Integrated multi-trophic aquaculture: Nutrient retention efficiency and valorisation of waste nutrients

Research output: Thesisinternal PhD, WU

Abstract

With the increasing demand for fish and seafood, further growth of the aquaculture sector is foreseen. This growth associates with ecological concerns, including pressure on natural resources, a growing demand for high-quality aquafeeds and an increased waste production (i.e. uneaten feed, metabolic waste and faeces) with potential detrimental effects if discharged into the environment. Therefore, sustainable aquaculture approaches are needed, to keep up with the increasing demand for food and resources while minimizing adverse impacts on the environment. Integrated Multi-Trophic Aquaculture (IMTA) is an approach with the ambition to fulfil this need. In IMTA systems, fed species aquaculture (i.e. dependent on external feed supply) is combined with extractive species aquaculture (i.e. extract nutrients from their environment), so that waste resulting from fed species is recycled in extractive species biomass. This approach strives to reduce aquaculture waste losses by improving resource use efficiencies and transforming linear monocultures into circular systems.

The general concepts and principles of IMTA have been extensively addressed in the literature. Still, the environmental benefits of IMTA are mainly conceptually described and insufficiently quantified. The aim of this thesis is to investigate nutrient retention efficiencies in different marine IMTA systems (i.e. open-water sea cages, land-based flow-through and recirculating aquaculture systems [RAS]) by quantifying the fluxes involved in nitrogen (N), phosphorus (P) and carbon (C) retention and exploring the impact of biological and environmental factors on retention efficiency and waste valorisation.

Based on an extensive literature review, this thesis shows that it is feasible to recycle 22-32% N, 41% P and 7-37% C of the feed input via extractive species in a four-species marine land-based closed IMTA systems, while in an open-water IMTA system this is 7% for N, 16% for P and 2-12% for C. In addition to the literature review, experimental work with seaweed and benthic deposit feeders was done to address specific knowledge gaps. Under moderate to high nitrogen (0.5-5 mM) and phosphorus (0.01-0.1 mM) concentrations, performance of the seaweed species Ulva spp. is not influenced by (unfavourable) stoichiometry and high nitrate concentrations do not limit phosphorus uptake. This is promising for closed IMTA systems with Ulva spp. as extractive species. Orthophosphate concentrations of 0.9 mM are toxic for Ulva spp., and these conditions should be avoided in the design and management of closed IMTA systems. Two benthic polychaete species were studied, Capitella sp. and Ophryotrocha craigsmithi and both species are interesting for IMTA systems, as they show good bioremediation and growth potential when fed fresh salmon faeces. Moreover, albeit the salmon faeces fed to the polychaetes contained relatively low polyunsaturated fatty acid levels, the worms studied were rich in polyunsaturated fatty acids. This indicates that the polychaetes are able to convert low-quality fish faeces into a high-quality resource, containing for fish essential fatty acids. Potentially, this makes them a valuable resource for fish feed formulation. Overall this thesis creates more insight in the (re)cycling of fed nutrients by extractive species in IMTA, and the waste valorisation potential of seaweed and polychaetes.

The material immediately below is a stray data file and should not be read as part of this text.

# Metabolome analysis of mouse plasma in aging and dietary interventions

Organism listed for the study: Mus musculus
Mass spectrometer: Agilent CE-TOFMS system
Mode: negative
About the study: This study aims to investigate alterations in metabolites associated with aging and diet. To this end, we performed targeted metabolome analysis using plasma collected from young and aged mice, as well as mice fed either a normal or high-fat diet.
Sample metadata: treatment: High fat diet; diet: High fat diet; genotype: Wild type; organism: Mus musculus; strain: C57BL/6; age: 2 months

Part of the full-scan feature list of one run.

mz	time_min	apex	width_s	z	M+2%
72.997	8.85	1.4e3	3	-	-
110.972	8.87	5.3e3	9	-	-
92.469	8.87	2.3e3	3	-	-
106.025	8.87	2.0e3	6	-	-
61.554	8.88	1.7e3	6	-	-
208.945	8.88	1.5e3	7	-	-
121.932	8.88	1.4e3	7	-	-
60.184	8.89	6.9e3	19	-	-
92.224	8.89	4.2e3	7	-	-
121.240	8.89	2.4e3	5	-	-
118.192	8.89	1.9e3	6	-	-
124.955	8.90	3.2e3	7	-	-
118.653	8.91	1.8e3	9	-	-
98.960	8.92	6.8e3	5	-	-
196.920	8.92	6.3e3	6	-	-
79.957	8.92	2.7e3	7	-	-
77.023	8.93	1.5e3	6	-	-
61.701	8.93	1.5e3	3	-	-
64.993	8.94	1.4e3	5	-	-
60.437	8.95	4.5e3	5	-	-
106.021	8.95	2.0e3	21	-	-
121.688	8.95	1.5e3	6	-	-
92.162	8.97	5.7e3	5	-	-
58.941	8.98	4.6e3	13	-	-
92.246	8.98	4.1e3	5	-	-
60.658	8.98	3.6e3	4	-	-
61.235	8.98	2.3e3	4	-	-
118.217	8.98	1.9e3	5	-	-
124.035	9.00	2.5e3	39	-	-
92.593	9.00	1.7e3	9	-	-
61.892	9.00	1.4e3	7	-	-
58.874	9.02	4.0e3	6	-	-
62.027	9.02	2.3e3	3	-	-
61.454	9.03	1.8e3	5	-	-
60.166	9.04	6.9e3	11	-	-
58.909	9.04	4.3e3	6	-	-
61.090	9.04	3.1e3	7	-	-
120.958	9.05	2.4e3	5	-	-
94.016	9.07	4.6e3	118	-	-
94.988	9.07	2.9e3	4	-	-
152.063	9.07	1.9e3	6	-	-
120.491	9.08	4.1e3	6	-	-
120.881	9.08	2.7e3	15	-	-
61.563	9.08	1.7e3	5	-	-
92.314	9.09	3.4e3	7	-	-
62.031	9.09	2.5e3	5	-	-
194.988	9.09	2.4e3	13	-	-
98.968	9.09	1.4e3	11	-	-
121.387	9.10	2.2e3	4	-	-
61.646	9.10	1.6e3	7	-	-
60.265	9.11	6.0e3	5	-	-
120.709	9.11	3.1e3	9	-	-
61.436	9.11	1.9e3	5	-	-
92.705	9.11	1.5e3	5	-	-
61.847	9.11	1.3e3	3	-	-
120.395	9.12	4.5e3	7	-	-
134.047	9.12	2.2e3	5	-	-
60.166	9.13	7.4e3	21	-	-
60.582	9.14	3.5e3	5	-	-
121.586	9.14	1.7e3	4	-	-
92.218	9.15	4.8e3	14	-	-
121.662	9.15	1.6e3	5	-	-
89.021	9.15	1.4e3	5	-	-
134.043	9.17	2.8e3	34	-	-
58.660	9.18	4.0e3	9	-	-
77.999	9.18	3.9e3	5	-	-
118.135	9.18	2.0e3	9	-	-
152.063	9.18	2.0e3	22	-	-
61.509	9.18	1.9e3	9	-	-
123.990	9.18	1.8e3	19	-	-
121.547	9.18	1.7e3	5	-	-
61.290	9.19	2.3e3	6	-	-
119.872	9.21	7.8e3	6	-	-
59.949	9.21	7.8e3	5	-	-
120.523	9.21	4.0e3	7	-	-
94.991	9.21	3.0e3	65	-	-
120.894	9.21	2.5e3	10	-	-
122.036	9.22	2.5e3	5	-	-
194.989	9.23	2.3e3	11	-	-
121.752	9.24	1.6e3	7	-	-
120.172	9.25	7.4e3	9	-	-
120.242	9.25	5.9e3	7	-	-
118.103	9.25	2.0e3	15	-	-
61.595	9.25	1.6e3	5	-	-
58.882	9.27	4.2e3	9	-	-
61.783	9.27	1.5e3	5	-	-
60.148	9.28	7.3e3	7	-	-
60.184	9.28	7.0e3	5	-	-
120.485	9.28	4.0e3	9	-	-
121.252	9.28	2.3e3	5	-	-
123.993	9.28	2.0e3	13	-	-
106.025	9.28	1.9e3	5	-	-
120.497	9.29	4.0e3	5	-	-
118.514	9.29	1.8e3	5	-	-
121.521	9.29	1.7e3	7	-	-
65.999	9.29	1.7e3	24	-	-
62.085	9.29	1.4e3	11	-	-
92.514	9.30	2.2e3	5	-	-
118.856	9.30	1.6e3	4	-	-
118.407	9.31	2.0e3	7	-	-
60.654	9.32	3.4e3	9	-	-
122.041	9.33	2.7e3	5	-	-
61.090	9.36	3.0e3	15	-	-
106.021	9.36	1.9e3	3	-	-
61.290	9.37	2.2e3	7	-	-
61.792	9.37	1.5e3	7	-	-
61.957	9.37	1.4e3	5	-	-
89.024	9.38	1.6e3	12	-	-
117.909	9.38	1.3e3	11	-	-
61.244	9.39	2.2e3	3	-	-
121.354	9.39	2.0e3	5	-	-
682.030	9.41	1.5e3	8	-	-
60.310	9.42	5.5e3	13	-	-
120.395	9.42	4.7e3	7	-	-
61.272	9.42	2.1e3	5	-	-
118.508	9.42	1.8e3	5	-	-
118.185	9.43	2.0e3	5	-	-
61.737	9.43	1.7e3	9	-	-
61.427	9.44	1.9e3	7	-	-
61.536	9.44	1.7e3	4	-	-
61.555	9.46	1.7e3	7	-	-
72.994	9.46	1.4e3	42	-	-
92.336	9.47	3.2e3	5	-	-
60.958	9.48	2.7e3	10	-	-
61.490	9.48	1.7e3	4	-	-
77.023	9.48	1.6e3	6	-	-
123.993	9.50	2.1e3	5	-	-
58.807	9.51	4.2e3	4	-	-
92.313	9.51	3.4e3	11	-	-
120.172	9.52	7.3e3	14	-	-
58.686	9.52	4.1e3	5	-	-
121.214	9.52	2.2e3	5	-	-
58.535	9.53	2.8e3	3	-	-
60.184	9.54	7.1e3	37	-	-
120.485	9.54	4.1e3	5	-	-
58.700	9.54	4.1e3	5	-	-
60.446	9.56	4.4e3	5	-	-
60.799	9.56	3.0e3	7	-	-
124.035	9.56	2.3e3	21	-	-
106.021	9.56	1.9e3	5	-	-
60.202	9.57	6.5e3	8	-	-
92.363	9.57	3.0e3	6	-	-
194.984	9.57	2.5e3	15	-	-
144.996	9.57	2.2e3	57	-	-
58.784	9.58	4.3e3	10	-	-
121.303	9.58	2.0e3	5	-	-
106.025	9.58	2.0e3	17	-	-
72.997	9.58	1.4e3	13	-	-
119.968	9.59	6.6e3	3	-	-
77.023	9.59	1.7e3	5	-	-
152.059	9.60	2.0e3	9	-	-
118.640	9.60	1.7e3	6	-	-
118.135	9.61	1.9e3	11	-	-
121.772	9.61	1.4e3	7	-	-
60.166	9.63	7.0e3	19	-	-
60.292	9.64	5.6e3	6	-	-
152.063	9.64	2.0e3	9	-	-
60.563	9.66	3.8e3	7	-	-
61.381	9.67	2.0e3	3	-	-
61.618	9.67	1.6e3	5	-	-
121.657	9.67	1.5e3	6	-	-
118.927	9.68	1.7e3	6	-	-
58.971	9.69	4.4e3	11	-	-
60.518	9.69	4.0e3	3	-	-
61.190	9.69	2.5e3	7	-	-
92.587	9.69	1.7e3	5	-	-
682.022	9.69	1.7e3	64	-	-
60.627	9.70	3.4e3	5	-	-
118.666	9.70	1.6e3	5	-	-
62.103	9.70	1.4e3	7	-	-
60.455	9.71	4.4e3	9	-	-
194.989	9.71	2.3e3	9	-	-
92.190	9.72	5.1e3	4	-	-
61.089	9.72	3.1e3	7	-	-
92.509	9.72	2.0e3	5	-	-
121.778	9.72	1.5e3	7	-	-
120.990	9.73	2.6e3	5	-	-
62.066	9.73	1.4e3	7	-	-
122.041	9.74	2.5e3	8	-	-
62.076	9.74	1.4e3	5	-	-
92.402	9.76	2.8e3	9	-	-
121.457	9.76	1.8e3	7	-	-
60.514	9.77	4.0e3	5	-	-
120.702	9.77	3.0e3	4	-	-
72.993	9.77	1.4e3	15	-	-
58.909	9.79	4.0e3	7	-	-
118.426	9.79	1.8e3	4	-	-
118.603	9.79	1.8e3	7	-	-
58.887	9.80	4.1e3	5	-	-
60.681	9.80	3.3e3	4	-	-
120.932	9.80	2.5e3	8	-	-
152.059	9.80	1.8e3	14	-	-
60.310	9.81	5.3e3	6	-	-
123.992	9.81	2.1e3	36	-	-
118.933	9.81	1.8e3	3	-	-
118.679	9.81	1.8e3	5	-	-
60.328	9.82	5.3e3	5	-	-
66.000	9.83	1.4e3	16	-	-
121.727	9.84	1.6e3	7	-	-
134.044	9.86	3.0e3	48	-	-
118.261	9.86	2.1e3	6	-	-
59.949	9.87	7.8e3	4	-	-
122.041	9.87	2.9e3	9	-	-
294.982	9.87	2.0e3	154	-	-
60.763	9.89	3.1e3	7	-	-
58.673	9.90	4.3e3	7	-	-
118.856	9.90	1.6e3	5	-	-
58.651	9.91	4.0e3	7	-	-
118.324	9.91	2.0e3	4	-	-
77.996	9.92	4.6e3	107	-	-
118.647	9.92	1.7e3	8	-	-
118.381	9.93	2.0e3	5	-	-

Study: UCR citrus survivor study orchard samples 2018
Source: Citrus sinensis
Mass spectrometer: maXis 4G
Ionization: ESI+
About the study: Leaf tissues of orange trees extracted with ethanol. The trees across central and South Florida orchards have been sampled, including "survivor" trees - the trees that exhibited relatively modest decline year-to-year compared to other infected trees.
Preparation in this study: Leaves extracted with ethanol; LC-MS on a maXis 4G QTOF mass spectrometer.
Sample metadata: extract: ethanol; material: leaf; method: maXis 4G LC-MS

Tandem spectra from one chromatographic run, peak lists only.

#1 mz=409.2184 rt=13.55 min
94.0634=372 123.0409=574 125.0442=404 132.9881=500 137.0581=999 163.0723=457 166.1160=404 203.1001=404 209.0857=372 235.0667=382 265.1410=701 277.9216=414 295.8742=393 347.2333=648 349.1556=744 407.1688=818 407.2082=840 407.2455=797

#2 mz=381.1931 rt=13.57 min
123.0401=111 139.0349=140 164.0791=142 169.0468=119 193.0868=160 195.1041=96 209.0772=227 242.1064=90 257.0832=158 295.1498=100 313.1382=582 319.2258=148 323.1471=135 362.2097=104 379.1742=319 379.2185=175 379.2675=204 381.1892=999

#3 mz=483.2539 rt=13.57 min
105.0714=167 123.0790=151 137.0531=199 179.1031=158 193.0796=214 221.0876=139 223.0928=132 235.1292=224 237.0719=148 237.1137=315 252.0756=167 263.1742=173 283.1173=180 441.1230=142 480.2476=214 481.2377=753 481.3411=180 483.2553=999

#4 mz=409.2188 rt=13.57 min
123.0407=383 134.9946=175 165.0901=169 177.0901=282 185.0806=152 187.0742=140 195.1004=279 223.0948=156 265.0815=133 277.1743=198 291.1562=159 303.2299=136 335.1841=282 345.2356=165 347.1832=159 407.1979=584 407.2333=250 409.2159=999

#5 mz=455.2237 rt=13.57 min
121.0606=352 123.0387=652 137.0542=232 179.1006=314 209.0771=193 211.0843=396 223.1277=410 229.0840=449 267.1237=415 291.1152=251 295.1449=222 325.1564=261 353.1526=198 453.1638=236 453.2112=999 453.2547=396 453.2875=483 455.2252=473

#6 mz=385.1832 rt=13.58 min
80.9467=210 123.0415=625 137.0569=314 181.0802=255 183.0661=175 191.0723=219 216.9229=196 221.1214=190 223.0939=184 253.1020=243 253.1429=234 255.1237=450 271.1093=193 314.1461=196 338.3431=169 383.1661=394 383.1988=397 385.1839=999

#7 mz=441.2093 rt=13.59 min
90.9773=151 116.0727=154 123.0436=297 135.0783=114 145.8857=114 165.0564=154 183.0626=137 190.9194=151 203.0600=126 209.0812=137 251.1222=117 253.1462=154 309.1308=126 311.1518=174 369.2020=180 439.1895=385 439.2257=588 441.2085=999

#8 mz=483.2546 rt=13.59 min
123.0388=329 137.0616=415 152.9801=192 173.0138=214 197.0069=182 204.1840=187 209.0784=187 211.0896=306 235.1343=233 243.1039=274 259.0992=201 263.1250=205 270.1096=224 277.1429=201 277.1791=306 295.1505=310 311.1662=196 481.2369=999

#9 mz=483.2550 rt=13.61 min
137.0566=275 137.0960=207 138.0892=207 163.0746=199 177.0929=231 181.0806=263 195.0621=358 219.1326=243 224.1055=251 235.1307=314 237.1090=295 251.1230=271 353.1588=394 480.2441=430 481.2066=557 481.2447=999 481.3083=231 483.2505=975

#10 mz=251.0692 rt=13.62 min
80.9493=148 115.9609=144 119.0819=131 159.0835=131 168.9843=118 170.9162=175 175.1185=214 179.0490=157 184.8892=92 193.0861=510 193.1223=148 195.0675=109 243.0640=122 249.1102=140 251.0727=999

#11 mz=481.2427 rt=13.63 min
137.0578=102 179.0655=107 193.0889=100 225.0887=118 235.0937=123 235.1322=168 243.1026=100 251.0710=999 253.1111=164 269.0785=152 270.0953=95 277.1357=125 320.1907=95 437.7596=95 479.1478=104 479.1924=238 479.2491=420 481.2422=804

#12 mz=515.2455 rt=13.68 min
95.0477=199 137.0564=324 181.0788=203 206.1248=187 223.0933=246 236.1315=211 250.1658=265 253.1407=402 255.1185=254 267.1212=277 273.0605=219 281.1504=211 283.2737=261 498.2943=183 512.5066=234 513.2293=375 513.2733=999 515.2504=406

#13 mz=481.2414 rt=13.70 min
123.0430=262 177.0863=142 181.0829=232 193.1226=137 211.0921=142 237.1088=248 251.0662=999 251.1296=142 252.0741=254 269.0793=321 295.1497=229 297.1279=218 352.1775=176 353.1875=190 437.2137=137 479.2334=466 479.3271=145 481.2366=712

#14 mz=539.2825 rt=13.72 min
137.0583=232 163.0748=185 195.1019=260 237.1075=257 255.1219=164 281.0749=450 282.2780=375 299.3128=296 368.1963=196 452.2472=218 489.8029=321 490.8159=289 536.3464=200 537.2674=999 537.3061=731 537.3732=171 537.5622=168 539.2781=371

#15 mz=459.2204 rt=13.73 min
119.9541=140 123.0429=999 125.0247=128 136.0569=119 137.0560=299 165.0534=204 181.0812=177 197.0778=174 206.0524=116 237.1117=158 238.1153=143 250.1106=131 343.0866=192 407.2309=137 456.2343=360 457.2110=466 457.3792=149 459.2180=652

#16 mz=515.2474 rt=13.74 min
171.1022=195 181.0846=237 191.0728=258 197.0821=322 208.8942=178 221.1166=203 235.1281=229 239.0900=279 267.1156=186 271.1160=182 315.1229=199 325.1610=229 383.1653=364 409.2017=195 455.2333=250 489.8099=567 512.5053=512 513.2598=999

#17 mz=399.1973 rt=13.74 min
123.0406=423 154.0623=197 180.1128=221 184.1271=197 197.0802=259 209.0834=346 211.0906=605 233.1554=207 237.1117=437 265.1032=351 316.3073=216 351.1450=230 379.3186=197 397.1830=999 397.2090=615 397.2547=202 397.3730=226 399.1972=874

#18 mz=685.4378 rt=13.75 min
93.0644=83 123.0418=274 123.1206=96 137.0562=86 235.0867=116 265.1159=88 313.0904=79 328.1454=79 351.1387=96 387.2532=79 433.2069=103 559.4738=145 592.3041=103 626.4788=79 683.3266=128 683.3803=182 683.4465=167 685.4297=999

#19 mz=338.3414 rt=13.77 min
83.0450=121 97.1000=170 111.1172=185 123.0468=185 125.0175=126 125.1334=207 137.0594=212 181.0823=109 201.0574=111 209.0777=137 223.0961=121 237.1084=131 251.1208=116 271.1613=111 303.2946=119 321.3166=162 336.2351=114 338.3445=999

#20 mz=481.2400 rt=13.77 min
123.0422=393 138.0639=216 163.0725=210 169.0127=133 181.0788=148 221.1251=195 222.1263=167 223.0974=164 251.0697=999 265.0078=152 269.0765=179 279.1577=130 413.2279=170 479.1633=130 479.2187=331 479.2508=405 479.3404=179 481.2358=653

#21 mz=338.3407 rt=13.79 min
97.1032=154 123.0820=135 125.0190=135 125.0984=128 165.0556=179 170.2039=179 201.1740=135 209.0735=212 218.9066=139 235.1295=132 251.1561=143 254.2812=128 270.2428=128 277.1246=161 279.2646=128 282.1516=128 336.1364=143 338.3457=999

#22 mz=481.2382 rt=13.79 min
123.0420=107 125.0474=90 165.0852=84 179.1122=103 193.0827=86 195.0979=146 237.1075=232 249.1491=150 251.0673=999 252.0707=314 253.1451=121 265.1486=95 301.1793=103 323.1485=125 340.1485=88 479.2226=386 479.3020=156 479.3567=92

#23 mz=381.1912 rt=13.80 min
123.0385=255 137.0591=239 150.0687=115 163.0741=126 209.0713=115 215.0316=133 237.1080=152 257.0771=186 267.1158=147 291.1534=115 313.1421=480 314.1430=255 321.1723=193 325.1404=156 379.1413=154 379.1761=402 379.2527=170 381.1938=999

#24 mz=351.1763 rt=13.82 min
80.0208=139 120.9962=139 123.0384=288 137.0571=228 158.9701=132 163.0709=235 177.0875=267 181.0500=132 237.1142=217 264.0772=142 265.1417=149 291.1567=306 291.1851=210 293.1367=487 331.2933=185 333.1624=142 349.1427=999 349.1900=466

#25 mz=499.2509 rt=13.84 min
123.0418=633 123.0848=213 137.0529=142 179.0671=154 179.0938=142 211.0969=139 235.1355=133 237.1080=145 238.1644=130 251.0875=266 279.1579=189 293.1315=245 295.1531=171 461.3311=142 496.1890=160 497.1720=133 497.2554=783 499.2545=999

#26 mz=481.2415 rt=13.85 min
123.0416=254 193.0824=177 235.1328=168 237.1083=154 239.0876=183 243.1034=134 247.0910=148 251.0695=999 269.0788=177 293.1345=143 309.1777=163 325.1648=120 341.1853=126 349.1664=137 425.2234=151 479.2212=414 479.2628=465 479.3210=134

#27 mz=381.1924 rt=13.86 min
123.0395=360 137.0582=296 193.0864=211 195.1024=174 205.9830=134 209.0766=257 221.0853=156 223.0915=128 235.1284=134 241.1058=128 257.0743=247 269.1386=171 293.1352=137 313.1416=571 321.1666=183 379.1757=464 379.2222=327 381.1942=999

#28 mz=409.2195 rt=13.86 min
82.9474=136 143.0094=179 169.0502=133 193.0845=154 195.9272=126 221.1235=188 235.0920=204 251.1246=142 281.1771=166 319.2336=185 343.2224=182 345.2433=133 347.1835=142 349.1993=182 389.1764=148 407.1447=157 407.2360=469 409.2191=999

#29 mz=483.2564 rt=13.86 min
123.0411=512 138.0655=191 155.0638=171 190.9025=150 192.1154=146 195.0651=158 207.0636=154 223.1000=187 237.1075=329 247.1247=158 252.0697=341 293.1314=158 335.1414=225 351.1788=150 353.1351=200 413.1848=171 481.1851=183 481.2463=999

Original languageEnglish
QualificationDoctor of Philosophy
Awarding Institution
  • Wageningen University
Supervisors/Advisors
  • Smaal, A.C., Promotor
  • Verdegem, Marc, Promotor
  • Jansen, Henrice, Co-promotor
Award date25 Mar 2022
Place of PublicationWageningen
Publisher
Print ISBNs9789464471083
DOIs
Publication statusPublished - 2022

Fingerprint

Dive into the research topics of 'Integrated multi-trophic aquaculture: Nutrient retention efficiency and valorisation of waste nutrients'. Together they form a unique fingerprint.

Cite this